A New Beginning
This is a story about soaring into the sky, falling, crashing, putting yourself back together, and trying to fly again.
That year I went from partner to employee, from teammate to solo, and from friend to enemy.
Early in January, I joined a small startup as the first employee, with open intentions of becoming a partner soon after. In just a few months the team grew from 3 to 10 people, the company moved from one of the cofounder’s house basement to an office, and business exploded. We were first-time entrepreneurs, moving fast and figuring out most things as they came. I must admit to this day it’s been the most thrilling year of my life. I’ve learned a lot, gained confidence and valuable experience.
Unfortunately, by the end of the year, it was clear I wouldn’t become a partner in the company. It was my hope from the beginning, and I took the hit very hard. I thought I had finally found a project I could contribute to that would become bigger than me, and where everyone had plenty of room to grow. I learned the hard way you can’t be the biological father of a child you haven’t conceived.
Incomprehension, deception, and broken hopes were weighing heavy on me. I took the resolution not to feed my anger and resentment, trying not to become a shadow of myself living in an alternate reality where things would have been different. Easier said than done.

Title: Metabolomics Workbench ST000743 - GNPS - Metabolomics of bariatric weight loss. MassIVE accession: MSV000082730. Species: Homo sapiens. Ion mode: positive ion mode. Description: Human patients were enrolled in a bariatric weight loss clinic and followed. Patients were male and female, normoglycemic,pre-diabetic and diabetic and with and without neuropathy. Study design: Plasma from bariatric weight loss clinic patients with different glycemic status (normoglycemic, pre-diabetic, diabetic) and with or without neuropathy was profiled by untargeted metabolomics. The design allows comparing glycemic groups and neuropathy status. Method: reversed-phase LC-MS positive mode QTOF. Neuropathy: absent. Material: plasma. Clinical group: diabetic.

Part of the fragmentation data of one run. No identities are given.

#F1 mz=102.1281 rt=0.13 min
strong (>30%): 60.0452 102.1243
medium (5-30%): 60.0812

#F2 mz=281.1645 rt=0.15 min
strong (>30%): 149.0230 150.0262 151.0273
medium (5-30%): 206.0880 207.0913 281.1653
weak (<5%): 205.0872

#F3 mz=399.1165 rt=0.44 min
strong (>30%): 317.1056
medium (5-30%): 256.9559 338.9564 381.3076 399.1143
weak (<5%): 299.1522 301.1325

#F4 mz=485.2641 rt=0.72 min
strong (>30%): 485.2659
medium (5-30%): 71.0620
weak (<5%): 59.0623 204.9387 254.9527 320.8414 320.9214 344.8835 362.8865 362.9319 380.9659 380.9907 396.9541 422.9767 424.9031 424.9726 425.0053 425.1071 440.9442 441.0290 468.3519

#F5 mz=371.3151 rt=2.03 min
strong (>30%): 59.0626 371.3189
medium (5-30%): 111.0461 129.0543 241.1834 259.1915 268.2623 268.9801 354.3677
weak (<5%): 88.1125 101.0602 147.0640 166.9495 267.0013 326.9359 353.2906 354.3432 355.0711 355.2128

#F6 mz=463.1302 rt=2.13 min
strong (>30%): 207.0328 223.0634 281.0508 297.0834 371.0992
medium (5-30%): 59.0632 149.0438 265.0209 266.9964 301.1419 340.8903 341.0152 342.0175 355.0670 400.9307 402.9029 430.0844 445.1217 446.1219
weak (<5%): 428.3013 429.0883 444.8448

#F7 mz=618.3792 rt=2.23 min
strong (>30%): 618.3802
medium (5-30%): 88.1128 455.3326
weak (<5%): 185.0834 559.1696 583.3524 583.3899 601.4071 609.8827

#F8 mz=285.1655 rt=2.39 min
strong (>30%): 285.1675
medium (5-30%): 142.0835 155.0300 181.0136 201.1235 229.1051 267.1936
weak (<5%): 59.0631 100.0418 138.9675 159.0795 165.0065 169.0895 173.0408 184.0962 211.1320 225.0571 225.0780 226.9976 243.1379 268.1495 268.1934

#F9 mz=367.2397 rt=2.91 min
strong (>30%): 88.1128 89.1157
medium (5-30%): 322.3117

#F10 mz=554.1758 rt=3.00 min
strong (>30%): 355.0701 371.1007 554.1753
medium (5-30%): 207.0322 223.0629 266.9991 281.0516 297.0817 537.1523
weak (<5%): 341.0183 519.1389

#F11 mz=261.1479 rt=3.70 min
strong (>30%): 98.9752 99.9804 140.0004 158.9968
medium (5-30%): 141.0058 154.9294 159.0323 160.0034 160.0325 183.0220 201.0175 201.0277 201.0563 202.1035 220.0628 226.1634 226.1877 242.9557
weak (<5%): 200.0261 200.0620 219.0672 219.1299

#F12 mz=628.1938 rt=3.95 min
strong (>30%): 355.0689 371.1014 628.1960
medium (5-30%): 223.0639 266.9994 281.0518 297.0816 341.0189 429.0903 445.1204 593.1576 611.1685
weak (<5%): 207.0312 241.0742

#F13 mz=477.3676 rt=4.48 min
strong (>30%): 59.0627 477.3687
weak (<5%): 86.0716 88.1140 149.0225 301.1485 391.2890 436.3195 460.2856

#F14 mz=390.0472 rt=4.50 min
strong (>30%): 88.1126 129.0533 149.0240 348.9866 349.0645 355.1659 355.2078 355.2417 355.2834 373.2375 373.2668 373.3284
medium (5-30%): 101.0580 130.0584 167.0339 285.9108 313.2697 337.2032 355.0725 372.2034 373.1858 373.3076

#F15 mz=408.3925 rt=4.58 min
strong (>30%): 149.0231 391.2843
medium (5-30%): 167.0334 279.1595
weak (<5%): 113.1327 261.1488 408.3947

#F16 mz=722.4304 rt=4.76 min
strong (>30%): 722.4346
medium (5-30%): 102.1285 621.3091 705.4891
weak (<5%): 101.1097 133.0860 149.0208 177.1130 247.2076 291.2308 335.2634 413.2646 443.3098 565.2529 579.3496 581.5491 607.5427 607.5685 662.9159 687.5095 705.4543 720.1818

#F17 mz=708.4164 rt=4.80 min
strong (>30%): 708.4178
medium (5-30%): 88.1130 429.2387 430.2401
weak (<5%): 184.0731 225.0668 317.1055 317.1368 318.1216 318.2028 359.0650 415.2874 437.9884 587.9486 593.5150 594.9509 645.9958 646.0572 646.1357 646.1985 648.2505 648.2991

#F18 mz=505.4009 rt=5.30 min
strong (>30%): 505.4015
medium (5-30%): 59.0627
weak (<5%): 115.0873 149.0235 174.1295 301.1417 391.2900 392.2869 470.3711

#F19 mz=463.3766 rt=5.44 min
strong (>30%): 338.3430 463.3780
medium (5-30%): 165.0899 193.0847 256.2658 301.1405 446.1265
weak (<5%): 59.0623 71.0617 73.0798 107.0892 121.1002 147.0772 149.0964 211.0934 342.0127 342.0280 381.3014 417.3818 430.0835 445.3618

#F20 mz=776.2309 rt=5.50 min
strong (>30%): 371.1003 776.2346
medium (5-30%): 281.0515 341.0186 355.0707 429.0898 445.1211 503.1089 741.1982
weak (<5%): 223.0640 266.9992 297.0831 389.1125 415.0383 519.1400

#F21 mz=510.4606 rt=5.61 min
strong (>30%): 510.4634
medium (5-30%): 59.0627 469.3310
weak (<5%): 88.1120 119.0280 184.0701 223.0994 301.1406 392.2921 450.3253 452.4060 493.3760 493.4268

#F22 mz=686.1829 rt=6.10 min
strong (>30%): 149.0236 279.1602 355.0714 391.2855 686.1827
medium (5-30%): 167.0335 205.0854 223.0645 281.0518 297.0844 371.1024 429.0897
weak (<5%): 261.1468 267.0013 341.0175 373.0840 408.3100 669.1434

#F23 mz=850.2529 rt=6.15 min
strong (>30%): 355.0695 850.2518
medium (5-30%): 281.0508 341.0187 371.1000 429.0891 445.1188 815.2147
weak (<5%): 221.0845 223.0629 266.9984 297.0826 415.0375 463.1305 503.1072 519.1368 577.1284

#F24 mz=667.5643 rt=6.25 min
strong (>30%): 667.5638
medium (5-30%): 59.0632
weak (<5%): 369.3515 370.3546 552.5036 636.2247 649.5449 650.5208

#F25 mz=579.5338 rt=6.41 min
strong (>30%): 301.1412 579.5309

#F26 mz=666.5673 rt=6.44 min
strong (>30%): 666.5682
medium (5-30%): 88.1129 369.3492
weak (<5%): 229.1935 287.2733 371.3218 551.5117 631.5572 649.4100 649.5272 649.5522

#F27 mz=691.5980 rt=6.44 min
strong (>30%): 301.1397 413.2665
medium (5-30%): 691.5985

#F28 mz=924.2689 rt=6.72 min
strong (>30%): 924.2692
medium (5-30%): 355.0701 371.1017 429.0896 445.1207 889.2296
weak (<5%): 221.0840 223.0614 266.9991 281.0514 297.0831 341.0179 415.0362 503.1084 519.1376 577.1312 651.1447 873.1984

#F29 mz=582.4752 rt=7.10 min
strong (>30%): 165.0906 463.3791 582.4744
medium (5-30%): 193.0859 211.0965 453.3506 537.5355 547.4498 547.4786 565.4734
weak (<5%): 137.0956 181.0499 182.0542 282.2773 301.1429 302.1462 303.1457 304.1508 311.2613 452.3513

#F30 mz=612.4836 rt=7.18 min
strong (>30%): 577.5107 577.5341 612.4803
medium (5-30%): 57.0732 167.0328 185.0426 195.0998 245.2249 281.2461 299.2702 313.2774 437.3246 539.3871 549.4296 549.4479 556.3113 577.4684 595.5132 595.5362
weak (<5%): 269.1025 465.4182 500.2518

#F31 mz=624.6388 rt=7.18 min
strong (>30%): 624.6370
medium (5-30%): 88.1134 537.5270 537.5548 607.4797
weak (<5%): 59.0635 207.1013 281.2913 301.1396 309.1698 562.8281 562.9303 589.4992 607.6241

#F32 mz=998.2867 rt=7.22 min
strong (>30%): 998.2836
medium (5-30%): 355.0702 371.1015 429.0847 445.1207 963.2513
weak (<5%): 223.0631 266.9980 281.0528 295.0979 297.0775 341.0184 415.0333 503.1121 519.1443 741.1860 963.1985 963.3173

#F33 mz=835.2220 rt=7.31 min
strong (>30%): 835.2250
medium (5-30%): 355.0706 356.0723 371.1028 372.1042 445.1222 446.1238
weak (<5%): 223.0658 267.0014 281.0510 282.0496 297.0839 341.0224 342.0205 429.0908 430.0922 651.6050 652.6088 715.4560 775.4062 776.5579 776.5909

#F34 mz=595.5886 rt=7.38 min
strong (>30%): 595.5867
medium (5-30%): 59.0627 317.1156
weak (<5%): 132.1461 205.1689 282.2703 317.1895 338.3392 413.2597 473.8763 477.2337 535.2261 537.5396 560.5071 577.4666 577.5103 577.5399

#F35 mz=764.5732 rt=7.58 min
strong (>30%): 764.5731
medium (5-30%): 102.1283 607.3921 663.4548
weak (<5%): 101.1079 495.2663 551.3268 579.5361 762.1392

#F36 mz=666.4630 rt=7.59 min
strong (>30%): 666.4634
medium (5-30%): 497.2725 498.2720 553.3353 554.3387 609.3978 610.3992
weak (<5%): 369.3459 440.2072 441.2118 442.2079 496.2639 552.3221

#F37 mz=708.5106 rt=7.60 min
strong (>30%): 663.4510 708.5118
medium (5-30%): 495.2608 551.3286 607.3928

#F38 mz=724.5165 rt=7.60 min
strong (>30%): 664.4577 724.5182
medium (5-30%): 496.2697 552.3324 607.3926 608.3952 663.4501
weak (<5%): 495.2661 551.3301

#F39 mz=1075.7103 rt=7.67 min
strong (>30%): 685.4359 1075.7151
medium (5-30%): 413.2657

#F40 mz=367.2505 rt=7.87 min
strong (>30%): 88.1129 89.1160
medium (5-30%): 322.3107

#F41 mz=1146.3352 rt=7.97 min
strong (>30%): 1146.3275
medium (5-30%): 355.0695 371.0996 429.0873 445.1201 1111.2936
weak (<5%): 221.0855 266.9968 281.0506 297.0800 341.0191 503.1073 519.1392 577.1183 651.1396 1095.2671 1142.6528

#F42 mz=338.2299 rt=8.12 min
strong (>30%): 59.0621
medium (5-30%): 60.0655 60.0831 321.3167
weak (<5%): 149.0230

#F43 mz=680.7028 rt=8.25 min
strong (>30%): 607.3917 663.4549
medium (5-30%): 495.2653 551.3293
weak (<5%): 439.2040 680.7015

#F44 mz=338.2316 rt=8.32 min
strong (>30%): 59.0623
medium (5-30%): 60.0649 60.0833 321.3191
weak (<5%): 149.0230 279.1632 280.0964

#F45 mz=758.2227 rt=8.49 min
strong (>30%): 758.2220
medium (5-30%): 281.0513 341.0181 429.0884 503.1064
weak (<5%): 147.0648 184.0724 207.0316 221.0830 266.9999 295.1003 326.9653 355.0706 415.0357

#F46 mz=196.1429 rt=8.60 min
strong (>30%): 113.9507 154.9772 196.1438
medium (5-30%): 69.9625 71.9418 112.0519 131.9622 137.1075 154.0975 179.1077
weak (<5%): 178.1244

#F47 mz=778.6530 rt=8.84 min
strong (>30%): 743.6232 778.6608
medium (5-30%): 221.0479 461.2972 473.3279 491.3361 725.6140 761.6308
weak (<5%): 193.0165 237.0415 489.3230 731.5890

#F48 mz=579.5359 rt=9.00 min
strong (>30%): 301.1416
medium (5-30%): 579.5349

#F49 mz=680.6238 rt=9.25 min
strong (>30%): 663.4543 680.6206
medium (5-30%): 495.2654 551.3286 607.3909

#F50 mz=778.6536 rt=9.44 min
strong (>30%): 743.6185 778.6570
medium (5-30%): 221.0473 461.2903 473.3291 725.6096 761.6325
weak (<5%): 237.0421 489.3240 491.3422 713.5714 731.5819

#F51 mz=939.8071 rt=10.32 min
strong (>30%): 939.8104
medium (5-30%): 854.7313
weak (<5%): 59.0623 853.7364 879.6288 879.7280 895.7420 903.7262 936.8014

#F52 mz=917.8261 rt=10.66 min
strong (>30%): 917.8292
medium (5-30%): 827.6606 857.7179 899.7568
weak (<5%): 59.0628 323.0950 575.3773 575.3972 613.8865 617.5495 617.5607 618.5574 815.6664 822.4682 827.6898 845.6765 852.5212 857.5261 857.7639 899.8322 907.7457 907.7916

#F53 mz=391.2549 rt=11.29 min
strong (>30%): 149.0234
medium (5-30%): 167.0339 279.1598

In march, I was finally ready for a new adventure. Hardened by the recent war story, I was careful not to repeat the same mistakes. I still had the fire, and explored a few ideas but I couldn’t find anything that would be viable within my constraints.
Then, Facebook released the messenger platform at F8 and the bot storm took the world. It had the effect of a bomb - creating new paradigms and opening appealing opportunities. A shift was suddenly in motion and either you jumped or you watched it happen. I started Dialog Analytics during these times of disruption and turmoil.
I thought I knew how the startup game worked by watching it from afar for a long time, but doing it for real is something else. I’ve spent most of the year validating the market, building the product, and talking to users.
Here are some adventures that happened while building Dialog:
Rode the 12 hours Adirondack train to New-York twice to meet with Betaworks for their botcamp program and to attend a bot meetup. Unfortunately, Dialog was not selected for botcamp but I learned a lot by being under the intense pressure of pitching a then vague idea.
Met with a Googler at the Googleplex to talk bots.
Hiked in the beautiful Big Basin Redwoods State Park with my brother.
Attended Salesforce’s Dreamforce, and was blown away by the sheer size of the event.
Connected with many entrepreneurs from Quebec, Montreal, Austin, Tel Aviv, Berlin and San Francisco.
At the moment the product is still in beta, with a few customers using it daily. I’ve built SDKs for Node and Ruby, integration examples for Facebook Messenger, Telegram, Twilio SMS, Kik, Botkit as well as Botpress. I also released a 1-click integration for Smooch, allowing clients to install Dialog without coding skills.
Despite what it seems, building a SAAS business is incredibly hard. Being a solo founder with a bootstrapped business just adds more difficulty. I’ve adopted proven strategies to tackle these challenges:
- Frugality: Keeping expenses low is a tremendous advantage that gives you a lot of flexibility.
- Product focus: Building something people want is the single most important thing.
- Talking to users: It’s time-consuming, but it’s also a necessity that will spare you a lot of efforts going in the wrong direction.
The next steps are iterating towards product/market fit, determining a pricing model and coming out of beta. Fun times ahead :)